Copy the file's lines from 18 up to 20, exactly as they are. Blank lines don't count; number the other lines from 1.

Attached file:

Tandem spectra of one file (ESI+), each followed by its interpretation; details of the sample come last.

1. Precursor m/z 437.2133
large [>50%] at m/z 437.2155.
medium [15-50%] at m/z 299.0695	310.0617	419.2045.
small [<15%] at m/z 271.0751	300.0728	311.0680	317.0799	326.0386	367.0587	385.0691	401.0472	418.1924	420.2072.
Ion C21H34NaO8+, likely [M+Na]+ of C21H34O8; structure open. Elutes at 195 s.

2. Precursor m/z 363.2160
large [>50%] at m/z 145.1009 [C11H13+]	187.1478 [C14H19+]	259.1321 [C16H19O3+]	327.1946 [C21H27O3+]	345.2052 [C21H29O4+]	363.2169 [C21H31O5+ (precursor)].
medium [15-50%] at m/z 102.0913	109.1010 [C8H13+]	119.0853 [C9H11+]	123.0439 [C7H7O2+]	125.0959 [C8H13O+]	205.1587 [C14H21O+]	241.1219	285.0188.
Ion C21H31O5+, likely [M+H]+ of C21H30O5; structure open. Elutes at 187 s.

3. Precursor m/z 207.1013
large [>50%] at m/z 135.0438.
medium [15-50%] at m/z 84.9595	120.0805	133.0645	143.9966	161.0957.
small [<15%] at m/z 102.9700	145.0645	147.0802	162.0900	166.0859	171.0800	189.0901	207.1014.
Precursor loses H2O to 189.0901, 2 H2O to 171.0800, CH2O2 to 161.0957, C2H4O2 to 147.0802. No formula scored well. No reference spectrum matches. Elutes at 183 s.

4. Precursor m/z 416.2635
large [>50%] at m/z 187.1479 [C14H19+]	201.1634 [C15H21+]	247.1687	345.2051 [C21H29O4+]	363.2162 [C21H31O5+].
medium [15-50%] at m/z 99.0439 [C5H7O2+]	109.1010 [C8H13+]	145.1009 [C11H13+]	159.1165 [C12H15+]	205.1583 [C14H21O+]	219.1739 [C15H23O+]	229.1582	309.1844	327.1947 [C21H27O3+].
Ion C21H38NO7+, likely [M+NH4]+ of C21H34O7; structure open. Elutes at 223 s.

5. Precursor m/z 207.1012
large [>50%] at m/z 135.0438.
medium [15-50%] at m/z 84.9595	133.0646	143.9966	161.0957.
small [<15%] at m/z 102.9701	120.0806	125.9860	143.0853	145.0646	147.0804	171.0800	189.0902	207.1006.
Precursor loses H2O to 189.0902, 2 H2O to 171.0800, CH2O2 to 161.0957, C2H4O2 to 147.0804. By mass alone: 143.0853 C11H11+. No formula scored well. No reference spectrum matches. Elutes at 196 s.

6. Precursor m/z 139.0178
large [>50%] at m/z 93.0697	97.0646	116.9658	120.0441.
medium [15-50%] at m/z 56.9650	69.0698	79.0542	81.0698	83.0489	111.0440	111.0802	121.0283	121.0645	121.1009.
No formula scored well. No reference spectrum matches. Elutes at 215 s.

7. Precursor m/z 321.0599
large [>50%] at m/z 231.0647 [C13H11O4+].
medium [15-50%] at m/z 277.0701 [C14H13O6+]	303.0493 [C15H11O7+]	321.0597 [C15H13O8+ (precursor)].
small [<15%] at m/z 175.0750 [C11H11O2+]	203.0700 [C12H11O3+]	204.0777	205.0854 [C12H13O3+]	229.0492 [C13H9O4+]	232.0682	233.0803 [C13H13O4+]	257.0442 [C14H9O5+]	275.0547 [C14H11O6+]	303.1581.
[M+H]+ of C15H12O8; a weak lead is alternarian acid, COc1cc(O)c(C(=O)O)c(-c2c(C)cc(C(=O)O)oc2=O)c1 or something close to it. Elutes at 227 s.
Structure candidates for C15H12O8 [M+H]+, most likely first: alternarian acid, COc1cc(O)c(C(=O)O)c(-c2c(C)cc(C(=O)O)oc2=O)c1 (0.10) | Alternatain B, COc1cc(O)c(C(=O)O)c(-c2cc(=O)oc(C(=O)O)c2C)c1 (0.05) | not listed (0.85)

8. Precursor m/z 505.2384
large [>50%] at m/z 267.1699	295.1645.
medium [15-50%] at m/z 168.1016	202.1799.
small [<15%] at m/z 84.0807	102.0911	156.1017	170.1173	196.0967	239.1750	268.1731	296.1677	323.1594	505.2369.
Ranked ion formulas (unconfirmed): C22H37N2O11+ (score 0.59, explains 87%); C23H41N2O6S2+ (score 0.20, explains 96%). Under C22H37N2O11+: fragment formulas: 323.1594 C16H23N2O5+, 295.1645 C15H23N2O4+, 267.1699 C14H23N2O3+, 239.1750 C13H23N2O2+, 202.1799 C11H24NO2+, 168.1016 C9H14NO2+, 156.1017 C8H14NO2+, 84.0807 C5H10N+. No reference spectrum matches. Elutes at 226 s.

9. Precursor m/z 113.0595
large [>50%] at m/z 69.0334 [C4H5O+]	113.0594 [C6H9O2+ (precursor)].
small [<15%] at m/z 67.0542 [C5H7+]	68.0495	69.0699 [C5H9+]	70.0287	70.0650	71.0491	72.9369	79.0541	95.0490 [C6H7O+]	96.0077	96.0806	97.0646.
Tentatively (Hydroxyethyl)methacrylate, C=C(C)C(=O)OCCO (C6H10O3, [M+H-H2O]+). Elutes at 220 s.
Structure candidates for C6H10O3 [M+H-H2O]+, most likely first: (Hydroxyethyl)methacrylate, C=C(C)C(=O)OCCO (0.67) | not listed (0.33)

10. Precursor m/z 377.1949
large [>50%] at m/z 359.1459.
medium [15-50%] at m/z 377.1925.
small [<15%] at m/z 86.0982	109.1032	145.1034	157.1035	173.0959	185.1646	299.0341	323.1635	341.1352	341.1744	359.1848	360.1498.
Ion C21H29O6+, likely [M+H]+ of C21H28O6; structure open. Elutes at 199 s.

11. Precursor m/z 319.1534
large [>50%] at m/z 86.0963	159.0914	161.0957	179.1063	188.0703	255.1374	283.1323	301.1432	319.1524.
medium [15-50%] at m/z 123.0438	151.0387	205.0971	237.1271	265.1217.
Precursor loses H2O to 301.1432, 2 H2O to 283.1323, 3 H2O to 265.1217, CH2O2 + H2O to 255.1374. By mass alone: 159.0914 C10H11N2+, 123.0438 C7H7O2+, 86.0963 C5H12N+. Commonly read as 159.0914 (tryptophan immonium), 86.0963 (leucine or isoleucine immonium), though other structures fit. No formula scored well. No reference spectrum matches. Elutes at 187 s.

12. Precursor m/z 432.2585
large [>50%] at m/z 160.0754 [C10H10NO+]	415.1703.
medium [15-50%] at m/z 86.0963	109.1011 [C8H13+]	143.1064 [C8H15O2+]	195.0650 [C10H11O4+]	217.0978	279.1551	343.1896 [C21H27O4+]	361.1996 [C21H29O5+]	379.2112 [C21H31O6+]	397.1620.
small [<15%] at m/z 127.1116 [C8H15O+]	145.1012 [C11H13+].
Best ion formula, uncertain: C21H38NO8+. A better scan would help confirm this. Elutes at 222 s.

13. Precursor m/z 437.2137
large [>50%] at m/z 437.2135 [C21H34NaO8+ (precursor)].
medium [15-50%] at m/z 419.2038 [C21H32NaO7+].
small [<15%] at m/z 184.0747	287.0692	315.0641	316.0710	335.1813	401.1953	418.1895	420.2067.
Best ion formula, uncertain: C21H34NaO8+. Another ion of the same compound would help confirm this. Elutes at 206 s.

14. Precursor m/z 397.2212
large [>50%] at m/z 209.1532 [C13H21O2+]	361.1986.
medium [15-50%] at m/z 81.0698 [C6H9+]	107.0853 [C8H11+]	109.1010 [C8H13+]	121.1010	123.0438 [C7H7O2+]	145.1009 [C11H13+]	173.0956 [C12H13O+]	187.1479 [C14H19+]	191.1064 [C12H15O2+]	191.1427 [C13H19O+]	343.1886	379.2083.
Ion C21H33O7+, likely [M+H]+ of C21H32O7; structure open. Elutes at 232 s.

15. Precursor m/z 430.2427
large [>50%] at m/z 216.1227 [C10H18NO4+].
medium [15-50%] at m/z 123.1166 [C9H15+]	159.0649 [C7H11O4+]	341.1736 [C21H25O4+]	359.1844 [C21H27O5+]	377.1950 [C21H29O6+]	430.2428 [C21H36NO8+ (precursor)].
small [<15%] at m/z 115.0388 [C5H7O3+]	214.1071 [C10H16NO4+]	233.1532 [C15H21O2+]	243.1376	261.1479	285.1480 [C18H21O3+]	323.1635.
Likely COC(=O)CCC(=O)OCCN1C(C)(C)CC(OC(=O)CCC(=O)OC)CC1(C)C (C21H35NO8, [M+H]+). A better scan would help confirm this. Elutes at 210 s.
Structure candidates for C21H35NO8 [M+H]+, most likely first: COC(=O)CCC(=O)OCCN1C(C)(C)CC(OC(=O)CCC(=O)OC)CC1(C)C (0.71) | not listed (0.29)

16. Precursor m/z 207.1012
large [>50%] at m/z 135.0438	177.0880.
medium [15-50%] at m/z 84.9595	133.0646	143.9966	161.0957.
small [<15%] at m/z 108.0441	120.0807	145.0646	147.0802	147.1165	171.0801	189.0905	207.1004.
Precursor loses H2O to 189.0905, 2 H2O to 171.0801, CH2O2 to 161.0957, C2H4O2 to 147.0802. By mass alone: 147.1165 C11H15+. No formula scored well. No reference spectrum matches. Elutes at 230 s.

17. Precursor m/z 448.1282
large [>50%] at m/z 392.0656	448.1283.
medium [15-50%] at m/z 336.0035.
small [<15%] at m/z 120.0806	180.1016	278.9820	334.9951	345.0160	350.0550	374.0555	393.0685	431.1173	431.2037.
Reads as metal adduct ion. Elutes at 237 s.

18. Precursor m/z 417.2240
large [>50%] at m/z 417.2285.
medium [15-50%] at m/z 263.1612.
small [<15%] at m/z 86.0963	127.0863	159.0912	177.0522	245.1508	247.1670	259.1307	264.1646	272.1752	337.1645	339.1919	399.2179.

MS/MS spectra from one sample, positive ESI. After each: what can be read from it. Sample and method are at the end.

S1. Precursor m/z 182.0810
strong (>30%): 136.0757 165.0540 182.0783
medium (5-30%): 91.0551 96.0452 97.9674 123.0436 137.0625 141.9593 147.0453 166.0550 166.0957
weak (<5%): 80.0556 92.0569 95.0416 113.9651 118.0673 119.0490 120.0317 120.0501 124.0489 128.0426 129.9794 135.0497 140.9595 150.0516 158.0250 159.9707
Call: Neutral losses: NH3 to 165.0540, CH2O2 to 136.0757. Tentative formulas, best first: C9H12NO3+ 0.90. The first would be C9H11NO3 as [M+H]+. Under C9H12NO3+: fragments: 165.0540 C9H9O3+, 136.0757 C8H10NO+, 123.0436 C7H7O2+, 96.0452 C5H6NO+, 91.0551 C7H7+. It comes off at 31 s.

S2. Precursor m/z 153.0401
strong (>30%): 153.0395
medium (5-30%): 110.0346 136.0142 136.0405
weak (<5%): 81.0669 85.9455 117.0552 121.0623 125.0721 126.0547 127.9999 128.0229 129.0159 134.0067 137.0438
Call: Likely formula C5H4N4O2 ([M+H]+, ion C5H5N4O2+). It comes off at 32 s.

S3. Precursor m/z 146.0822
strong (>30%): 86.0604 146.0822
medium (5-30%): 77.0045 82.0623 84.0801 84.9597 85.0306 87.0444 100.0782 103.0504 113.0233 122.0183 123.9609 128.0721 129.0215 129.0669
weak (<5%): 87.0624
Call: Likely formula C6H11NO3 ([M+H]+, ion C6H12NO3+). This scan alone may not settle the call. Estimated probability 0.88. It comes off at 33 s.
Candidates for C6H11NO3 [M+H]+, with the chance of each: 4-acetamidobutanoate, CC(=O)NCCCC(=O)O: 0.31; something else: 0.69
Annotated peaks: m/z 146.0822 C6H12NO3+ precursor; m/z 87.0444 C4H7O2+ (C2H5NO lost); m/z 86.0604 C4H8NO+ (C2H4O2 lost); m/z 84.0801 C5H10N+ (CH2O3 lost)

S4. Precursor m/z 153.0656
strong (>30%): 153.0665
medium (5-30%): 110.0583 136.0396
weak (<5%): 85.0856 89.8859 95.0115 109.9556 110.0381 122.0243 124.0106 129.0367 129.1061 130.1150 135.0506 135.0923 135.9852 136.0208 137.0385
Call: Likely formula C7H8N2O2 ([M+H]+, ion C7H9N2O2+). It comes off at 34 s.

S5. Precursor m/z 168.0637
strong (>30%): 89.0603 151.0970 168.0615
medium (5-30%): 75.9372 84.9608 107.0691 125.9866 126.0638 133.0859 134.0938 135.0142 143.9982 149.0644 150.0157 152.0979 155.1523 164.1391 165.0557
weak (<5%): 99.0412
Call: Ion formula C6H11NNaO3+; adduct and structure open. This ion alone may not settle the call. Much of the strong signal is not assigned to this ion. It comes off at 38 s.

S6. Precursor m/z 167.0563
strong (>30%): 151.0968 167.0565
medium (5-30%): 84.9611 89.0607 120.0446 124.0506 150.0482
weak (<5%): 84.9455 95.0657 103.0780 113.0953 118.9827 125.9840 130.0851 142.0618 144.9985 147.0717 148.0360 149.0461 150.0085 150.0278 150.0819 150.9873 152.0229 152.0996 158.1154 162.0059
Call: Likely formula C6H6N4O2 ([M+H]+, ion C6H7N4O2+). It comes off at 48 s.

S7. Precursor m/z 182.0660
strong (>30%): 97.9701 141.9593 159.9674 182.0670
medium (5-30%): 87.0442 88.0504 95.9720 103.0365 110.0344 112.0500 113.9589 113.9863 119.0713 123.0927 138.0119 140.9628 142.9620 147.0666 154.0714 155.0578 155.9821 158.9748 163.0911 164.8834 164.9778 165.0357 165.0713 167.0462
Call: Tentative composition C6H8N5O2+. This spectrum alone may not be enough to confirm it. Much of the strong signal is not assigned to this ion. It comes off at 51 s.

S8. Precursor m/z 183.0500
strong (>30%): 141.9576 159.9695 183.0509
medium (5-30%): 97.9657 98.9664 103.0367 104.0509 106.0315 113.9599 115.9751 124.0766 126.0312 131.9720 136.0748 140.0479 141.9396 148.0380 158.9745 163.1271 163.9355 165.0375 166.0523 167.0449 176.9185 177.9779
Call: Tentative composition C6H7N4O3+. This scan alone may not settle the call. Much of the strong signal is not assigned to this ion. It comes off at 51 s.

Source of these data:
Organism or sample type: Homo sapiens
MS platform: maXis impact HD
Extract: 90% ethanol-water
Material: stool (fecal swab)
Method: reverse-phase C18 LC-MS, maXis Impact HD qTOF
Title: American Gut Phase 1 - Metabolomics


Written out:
medium [15-50%] at m/z 99.0439 [C5H7O2+]	109.1010 [C8H13+]	145.1009 [C11H13+]	159.1165 [C12H15+]	205.1583 [C14H21O+]	219.1739 [C15H23O+]	229.1582	309.1844	327.1947 [C21H27O3+].
Ion C21H38NO7+, likely [M+NH4]+ of C21H34O7; structure open. Elutes at 223 s.

5. Precursor m/z 207.1012